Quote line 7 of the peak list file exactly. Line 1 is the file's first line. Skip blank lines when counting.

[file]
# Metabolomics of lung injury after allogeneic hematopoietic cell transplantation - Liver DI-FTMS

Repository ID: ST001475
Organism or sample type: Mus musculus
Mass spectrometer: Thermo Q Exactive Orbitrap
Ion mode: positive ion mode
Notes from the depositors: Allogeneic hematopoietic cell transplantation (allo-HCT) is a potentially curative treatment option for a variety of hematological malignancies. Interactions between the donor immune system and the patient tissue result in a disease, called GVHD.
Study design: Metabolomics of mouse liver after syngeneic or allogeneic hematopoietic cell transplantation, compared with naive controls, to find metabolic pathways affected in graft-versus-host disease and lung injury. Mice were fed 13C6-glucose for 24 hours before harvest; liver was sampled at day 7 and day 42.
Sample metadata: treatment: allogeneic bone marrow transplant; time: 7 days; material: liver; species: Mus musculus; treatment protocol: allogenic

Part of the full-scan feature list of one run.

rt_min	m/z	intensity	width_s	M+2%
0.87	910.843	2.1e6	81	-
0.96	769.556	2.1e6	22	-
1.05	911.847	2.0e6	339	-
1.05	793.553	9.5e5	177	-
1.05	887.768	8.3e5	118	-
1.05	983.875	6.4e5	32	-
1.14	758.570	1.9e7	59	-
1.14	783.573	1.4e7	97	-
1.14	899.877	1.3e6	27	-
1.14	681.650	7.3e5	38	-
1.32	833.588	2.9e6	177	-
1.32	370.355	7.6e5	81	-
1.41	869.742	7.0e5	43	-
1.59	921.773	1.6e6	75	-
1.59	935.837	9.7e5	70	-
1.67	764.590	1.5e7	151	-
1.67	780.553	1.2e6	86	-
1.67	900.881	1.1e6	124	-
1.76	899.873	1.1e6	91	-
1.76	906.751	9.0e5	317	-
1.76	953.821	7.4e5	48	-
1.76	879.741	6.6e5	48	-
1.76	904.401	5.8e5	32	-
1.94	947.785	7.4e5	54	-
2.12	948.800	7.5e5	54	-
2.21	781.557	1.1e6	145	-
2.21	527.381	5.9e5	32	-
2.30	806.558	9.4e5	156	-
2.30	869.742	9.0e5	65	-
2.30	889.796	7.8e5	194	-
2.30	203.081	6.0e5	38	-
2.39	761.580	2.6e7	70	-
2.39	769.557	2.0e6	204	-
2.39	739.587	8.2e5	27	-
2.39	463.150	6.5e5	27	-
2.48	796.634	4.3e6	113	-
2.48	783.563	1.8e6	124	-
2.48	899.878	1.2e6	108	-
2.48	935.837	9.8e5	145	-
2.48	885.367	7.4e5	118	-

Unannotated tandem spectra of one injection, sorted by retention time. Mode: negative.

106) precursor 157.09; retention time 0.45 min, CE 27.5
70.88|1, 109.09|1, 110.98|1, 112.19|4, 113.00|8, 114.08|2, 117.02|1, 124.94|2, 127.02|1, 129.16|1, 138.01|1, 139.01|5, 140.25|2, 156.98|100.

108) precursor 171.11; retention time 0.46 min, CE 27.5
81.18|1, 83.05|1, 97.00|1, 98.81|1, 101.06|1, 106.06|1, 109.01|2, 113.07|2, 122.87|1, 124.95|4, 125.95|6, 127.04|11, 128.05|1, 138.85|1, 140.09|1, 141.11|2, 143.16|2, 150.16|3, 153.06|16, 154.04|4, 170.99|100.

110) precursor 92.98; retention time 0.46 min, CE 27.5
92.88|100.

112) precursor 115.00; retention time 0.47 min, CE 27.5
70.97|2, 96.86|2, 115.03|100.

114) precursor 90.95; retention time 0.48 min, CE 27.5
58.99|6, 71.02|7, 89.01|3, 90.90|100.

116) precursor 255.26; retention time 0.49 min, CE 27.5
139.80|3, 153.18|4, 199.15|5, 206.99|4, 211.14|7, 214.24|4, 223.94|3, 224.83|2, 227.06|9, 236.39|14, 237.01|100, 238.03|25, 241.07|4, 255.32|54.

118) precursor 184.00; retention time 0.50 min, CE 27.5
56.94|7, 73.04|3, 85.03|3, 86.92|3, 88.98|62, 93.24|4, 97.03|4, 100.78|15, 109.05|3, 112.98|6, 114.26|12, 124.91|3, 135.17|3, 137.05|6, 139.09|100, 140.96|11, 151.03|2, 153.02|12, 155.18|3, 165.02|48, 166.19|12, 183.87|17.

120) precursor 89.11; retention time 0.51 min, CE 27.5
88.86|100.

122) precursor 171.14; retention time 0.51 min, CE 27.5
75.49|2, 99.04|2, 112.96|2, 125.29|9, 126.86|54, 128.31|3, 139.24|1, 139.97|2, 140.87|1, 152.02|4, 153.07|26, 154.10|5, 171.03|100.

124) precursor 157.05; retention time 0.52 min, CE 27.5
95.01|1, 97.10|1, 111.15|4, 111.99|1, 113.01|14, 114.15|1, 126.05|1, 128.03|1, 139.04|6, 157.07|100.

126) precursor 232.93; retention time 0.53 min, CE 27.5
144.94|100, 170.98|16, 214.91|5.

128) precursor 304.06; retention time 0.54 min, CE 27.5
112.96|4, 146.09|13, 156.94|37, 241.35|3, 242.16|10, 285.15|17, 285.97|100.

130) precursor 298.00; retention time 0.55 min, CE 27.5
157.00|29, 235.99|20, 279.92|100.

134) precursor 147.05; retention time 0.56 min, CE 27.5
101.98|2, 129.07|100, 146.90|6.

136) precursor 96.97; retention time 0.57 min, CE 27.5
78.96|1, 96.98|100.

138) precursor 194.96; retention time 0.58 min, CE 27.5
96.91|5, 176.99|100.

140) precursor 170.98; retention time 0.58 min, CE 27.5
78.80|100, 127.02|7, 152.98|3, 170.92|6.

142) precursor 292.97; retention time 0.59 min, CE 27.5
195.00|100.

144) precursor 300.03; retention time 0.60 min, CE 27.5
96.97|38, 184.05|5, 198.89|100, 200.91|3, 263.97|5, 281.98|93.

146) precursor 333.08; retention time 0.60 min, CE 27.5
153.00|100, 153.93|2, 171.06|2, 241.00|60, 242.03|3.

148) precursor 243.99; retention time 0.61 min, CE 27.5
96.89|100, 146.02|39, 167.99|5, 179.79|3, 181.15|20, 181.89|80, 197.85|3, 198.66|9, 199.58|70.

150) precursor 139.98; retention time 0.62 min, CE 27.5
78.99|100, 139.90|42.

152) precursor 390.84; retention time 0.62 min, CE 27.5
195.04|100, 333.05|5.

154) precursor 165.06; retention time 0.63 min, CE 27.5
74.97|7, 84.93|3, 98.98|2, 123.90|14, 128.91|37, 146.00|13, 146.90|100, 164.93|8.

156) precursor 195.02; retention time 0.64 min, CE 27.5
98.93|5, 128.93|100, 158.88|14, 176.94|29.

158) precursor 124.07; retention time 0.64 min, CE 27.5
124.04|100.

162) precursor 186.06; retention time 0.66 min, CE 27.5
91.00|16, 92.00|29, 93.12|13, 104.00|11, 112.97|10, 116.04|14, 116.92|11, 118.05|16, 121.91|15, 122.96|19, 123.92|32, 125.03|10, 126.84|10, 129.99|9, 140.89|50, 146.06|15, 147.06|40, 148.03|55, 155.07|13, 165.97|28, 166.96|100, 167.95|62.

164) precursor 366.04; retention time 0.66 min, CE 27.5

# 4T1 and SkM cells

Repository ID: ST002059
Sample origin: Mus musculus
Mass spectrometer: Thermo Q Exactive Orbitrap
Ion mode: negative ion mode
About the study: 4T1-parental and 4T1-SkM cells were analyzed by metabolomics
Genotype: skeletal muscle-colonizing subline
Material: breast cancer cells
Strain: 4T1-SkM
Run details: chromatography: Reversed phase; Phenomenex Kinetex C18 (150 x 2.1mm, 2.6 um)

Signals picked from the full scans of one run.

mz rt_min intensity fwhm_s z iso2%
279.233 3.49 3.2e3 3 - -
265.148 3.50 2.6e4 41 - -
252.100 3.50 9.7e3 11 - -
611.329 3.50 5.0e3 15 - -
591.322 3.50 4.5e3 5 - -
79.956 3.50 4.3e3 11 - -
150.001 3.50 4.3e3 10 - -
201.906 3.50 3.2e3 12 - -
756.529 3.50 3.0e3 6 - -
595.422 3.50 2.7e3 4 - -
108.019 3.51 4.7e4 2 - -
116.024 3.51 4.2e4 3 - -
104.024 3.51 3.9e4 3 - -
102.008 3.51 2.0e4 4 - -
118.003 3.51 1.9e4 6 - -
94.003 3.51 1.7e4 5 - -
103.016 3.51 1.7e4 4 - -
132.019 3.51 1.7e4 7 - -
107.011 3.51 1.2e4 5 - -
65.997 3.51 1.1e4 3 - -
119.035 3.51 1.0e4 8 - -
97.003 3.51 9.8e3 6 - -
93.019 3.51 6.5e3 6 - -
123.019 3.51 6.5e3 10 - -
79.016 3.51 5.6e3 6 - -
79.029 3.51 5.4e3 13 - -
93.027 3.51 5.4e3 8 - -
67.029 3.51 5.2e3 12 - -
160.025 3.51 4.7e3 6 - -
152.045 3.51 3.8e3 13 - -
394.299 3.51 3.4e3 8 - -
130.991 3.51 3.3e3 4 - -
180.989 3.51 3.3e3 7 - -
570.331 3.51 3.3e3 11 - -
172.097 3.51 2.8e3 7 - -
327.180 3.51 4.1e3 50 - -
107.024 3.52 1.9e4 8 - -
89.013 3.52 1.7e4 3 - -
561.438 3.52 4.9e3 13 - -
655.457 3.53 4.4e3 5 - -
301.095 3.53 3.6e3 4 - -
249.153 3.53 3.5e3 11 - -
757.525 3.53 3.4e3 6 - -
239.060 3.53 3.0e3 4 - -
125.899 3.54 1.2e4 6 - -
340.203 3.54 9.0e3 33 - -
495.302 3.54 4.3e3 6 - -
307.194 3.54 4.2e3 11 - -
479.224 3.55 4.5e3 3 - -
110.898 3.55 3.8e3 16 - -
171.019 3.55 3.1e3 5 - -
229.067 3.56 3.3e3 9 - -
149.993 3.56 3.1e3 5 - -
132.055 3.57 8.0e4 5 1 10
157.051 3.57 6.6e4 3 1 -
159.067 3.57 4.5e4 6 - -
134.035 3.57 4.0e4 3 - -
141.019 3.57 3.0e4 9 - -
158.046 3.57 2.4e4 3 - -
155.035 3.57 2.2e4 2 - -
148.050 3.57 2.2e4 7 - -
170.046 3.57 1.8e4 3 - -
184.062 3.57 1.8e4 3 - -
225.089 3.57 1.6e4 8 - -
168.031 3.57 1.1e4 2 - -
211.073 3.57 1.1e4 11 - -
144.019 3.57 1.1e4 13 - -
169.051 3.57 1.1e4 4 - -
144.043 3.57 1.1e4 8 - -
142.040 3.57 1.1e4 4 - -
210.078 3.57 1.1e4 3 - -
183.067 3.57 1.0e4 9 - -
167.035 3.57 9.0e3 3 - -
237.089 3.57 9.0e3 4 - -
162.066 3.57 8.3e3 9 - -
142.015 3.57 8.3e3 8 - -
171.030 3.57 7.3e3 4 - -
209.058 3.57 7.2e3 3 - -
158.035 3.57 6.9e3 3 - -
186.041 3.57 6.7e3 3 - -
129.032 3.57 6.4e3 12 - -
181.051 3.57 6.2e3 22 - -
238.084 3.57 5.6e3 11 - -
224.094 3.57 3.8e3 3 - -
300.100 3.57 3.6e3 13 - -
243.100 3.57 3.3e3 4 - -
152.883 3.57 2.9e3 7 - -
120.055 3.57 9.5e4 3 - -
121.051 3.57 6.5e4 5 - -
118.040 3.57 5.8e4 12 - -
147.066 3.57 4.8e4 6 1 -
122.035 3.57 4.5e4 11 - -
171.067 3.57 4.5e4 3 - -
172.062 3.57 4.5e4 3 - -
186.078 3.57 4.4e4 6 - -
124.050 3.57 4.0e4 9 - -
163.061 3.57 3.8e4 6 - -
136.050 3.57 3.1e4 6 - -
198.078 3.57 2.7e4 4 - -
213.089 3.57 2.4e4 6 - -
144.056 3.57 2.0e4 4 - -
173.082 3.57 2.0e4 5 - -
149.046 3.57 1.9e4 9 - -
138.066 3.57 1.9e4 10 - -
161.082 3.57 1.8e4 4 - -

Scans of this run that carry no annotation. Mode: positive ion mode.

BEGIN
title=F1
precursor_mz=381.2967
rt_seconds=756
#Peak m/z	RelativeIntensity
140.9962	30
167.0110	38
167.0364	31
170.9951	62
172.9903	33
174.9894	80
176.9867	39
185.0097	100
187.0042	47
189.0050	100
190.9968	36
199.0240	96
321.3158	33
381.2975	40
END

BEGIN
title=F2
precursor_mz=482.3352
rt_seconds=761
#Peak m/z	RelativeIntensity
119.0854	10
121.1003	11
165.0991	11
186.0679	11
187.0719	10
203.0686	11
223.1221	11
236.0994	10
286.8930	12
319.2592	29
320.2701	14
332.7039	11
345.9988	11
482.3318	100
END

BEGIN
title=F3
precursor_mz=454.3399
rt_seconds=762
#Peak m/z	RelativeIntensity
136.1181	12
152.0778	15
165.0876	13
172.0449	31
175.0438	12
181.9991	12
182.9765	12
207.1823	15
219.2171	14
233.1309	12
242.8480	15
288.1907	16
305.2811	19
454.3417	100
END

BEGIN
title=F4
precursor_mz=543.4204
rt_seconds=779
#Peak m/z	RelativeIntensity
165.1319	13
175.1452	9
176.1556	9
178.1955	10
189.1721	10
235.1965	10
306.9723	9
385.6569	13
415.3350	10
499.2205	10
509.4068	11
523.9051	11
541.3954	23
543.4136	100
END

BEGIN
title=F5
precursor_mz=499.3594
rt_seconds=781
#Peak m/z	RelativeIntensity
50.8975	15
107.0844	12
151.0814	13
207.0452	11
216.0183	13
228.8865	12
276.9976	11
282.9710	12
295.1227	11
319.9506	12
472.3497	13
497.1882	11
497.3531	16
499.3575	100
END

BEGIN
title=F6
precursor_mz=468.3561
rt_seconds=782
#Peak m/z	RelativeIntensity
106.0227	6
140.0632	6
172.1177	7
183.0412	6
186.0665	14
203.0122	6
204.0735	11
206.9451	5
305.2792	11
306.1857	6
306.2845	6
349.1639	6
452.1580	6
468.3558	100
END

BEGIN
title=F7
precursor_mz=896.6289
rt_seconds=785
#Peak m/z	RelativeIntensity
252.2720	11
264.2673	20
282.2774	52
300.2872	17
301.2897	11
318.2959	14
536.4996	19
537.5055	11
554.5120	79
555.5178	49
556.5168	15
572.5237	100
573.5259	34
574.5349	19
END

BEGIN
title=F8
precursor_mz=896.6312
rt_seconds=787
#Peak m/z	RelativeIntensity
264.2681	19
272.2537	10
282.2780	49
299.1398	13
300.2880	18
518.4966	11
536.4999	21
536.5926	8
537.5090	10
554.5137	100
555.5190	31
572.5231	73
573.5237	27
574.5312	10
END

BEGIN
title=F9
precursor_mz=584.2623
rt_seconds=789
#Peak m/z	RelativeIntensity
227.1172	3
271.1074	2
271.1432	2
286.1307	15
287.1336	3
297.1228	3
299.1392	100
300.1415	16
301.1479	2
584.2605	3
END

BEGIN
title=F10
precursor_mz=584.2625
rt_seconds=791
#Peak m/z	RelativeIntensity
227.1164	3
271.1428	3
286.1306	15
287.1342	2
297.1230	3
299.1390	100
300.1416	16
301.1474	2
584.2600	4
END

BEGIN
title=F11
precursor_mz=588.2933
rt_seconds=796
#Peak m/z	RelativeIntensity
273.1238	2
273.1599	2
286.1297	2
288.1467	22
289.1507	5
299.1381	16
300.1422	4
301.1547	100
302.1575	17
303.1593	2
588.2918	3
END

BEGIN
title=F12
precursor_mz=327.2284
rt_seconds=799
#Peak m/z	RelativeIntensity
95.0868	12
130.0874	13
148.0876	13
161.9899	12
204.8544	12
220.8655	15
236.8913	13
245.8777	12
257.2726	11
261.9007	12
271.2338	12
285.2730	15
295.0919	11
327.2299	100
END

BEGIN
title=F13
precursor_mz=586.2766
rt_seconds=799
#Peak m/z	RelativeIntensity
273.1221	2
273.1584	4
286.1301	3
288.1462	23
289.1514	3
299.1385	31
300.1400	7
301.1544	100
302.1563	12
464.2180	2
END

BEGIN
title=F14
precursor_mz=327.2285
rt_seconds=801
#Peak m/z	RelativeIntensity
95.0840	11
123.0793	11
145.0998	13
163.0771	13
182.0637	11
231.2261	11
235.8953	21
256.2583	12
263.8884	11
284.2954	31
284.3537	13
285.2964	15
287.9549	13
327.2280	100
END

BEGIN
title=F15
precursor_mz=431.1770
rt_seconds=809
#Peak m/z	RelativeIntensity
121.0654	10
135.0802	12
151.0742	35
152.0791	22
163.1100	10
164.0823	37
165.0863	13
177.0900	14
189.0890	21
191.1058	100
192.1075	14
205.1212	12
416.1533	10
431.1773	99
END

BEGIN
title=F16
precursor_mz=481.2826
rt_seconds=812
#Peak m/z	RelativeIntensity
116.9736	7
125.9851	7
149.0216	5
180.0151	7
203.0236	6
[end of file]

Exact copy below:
Study design: Metabolomics of mouse liver after syngeneic or allogeneic hematopoietic cell transplantation, compared with naive controls, to find metabolic pathways affected in graft-versus-host disease and lung injury. Mice were fed 13C6-glucose for 24 hours before harvest; liver was sampled at day 7 and day 42.